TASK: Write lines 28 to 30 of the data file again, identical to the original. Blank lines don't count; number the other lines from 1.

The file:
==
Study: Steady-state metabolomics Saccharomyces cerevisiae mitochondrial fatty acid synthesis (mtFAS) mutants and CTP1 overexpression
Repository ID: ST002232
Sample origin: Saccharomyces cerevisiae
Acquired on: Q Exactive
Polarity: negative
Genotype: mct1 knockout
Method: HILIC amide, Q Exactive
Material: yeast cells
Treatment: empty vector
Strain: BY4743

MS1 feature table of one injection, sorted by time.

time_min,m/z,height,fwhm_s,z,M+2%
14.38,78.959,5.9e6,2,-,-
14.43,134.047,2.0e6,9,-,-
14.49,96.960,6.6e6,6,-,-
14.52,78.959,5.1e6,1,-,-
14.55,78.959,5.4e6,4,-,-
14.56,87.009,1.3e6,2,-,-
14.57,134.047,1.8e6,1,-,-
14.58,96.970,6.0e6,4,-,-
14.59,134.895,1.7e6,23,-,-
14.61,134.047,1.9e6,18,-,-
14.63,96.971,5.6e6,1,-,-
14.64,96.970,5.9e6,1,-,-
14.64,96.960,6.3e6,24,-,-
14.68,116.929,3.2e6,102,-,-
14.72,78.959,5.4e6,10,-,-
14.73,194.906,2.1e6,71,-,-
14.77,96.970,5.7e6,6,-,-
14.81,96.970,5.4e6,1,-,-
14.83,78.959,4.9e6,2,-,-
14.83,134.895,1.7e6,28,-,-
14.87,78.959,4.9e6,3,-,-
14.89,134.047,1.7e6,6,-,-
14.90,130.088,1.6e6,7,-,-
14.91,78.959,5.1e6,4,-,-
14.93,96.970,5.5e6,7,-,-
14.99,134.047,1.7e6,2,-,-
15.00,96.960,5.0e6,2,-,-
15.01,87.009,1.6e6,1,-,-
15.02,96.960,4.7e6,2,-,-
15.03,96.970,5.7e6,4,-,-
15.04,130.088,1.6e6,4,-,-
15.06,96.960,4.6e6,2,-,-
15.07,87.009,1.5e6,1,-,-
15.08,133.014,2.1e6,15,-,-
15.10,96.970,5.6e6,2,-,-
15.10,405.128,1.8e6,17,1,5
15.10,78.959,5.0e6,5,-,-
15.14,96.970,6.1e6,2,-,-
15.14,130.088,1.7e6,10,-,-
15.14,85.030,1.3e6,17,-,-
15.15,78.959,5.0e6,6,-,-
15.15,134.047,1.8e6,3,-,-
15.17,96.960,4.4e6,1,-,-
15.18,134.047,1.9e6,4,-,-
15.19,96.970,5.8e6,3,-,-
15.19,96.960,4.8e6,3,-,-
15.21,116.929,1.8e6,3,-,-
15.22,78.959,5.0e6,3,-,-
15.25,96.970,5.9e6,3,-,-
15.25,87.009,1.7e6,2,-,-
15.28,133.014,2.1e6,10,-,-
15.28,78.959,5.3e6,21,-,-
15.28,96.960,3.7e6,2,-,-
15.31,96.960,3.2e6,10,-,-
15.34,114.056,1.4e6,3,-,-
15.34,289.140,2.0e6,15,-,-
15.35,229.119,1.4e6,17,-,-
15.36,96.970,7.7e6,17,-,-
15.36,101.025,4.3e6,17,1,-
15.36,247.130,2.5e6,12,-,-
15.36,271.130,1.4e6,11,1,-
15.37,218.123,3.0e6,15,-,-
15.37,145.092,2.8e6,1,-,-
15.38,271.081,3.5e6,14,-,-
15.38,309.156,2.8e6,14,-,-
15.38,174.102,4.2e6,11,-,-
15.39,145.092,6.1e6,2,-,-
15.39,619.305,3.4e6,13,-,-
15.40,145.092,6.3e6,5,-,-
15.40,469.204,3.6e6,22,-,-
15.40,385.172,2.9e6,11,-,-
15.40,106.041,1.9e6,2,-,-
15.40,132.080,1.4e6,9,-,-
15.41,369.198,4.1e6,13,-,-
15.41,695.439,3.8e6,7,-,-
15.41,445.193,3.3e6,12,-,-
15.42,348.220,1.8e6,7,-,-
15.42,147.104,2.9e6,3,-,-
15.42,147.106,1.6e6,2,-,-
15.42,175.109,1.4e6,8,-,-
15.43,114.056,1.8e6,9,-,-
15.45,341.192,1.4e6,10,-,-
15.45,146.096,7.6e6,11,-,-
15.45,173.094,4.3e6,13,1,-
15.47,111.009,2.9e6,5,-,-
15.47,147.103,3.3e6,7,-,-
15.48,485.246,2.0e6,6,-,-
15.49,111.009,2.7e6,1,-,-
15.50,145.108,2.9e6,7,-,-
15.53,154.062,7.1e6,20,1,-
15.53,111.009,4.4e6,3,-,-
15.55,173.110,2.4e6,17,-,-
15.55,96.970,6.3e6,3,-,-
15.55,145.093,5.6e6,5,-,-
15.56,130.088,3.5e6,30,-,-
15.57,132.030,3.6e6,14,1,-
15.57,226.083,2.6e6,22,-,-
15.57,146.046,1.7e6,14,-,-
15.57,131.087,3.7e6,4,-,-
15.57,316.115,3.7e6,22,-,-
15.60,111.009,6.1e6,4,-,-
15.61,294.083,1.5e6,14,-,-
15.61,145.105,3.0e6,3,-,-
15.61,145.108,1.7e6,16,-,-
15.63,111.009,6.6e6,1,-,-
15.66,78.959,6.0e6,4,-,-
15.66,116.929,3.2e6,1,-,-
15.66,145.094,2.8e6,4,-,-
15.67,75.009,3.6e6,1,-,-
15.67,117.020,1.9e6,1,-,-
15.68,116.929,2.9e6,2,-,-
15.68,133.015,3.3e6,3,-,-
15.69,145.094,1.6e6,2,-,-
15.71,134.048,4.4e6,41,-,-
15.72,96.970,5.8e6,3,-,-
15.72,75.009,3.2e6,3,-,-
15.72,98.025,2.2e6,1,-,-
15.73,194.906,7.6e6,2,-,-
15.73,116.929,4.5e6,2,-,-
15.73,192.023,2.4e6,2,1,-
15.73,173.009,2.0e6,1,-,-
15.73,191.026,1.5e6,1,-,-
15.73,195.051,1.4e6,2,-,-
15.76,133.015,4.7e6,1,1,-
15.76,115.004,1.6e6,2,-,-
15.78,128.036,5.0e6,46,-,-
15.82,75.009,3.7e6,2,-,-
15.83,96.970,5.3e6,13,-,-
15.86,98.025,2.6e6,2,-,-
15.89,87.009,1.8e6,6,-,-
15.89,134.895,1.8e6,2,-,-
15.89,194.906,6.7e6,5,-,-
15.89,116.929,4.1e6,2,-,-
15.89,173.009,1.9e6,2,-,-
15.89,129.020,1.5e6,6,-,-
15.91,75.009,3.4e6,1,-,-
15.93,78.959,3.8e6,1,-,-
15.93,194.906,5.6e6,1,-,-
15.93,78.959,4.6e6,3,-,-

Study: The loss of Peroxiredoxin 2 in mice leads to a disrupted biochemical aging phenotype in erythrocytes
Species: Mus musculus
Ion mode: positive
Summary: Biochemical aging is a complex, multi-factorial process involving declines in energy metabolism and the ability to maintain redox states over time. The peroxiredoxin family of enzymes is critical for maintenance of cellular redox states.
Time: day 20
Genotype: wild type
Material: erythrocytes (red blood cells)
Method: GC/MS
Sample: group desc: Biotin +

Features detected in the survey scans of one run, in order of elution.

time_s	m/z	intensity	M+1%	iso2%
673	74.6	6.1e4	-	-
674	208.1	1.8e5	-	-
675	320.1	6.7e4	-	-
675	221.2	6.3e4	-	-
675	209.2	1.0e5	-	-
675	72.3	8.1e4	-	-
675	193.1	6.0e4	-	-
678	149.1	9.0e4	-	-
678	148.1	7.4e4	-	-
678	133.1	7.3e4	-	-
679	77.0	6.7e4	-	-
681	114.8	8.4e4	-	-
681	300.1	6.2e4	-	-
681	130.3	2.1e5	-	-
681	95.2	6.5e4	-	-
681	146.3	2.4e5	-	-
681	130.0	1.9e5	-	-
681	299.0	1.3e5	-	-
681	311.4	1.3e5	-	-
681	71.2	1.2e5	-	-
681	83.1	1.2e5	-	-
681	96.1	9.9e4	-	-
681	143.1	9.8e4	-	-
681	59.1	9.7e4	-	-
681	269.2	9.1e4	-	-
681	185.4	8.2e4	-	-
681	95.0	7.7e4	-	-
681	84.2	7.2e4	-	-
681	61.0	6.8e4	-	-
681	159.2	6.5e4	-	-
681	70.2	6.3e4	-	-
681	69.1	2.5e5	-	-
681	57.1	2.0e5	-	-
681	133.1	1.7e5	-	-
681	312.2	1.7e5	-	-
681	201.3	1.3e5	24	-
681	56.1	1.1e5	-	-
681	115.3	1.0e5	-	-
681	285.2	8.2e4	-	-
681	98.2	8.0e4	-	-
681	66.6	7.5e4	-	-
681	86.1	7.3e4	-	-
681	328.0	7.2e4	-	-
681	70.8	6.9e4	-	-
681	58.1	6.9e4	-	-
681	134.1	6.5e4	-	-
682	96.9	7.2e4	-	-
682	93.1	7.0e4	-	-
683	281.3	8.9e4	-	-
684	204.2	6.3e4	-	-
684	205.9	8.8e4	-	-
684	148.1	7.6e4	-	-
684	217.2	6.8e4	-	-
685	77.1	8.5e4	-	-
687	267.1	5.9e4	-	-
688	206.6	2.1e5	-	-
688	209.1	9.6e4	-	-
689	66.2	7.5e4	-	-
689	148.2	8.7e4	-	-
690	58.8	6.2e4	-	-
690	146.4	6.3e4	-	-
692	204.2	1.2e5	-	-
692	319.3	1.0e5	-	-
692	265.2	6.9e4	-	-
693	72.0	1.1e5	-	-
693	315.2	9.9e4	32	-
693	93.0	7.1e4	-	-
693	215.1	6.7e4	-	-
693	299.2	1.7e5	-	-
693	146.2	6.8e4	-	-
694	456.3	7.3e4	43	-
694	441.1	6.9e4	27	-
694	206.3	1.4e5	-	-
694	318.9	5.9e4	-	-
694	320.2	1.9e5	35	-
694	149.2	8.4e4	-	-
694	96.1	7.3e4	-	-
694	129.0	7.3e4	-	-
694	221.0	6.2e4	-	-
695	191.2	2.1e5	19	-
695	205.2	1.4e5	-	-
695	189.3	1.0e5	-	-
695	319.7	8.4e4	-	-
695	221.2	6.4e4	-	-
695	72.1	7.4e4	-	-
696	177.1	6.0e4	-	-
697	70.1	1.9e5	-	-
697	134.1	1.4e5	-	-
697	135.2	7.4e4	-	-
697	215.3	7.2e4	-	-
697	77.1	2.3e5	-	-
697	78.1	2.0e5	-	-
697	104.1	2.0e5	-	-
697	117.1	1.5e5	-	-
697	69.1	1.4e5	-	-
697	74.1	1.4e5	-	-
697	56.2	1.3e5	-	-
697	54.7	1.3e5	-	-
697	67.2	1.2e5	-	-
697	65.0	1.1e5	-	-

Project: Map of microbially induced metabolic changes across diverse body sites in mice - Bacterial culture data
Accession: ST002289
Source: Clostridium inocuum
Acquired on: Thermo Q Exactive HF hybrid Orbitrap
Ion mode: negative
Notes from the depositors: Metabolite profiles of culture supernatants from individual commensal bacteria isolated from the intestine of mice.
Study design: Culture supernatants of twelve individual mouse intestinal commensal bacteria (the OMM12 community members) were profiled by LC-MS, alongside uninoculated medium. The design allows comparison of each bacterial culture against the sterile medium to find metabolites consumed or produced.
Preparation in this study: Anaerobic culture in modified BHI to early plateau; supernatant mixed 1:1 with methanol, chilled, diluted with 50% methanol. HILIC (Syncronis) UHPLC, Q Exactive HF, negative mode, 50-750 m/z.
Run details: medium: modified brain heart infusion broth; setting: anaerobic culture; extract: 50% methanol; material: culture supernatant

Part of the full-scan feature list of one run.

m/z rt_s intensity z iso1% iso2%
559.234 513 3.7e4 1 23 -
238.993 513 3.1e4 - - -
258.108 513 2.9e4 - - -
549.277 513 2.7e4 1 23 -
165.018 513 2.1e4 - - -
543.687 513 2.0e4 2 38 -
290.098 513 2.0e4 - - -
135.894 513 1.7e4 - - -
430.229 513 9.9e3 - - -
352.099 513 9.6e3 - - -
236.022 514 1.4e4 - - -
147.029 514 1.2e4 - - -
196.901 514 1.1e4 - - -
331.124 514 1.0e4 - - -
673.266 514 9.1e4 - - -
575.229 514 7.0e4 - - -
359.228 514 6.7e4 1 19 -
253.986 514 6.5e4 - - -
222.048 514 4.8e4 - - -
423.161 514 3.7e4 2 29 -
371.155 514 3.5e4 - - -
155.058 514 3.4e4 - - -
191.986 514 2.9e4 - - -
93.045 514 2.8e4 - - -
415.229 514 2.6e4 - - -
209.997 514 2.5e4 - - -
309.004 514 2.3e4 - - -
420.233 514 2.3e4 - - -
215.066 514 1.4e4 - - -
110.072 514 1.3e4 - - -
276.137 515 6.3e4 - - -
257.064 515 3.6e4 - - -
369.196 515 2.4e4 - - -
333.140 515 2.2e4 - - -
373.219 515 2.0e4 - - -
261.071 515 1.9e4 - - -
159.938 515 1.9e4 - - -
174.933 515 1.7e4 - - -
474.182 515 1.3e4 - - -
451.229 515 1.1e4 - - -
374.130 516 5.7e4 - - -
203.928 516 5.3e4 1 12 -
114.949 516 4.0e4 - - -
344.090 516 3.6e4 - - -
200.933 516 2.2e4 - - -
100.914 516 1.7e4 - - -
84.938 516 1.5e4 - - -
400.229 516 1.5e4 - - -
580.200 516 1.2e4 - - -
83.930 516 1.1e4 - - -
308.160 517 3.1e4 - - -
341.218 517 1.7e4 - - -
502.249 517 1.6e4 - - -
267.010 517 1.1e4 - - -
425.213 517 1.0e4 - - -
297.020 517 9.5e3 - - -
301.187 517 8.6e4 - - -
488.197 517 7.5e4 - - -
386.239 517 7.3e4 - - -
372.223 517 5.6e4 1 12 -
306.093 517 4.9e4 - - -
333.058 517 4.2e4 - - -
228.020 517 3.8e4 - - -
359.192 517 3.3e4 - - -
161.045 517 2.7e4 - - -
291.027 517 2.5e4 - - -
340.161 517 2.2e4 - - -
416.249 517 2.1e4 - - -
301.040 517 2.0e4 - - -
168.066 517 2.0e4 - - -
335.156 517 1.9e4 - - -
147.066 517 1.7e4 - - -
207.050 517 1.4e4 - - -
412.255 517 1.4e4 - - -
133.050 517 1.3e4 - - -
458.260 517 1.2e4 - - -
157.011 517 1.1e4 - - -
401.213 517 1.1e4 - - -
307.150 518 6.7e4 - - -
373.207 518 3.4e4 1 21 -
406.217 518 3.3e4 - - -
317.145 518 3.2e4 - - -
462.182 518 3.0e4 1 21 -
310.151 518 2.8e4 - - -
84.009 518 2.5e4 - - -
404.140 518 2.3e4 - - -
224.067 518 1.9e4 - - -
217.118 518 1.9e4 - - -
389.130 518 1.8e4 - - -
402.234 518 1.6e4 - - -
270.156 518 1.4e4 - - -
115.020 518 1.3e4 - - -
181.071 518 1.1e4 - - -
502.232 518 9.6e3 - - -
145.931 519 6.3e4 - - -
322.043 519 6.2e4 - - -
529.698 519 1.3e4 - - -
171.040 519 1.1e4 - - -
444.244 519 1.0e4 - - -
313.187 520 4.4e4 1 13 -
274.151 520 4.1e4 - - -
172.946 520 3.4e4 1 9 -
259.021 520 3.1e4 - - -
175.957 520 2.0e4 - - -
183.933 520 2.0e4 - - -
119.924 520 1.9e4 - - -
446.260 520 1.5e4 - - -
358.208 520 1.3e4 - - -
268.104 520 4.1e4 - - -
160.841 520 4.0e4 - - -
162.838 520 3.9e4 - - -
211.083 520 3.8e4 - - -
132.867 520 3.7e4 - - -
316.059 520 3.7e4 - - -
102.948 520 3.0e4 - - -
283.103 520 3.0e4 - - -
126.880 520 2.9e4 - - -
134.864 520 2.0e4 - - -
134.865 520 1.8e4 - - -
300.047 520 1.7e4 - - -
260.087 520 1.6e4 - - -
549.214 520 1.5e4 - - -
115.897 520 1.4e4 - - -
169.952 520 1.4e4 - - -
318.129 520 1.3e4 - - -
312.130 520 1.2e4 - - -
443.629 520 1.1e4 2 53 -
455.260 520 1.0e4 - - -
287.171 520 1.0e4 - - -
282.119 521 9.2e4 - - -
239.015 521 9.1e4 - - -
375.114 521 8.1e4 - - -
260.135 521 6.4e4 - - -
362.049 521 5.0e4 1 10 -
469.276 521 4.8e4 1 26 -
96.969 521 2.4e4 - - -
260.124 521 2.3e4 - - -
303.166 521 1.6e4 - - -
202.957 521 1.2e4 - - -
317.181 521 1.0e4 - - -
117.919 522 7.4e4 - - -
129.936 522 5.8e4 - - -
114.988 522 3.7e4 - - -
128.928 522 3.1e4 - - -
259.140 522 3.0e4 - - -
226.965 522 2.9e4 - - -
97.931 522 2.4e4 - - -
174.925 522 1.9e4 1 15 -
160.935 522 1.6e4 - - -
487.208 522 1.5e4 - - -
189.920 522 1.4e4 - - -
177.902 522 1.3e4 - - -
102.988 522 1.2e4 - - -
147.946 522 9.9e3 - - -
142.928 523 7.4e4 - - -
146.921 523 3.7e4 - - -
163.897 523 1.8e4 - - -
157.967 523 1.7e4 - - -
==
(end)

14.73,194.906,2.1e6,71,-,-
14.77,96.970,5.7e6,6,-,-
14.81,96.970,5.4e6,1,-,-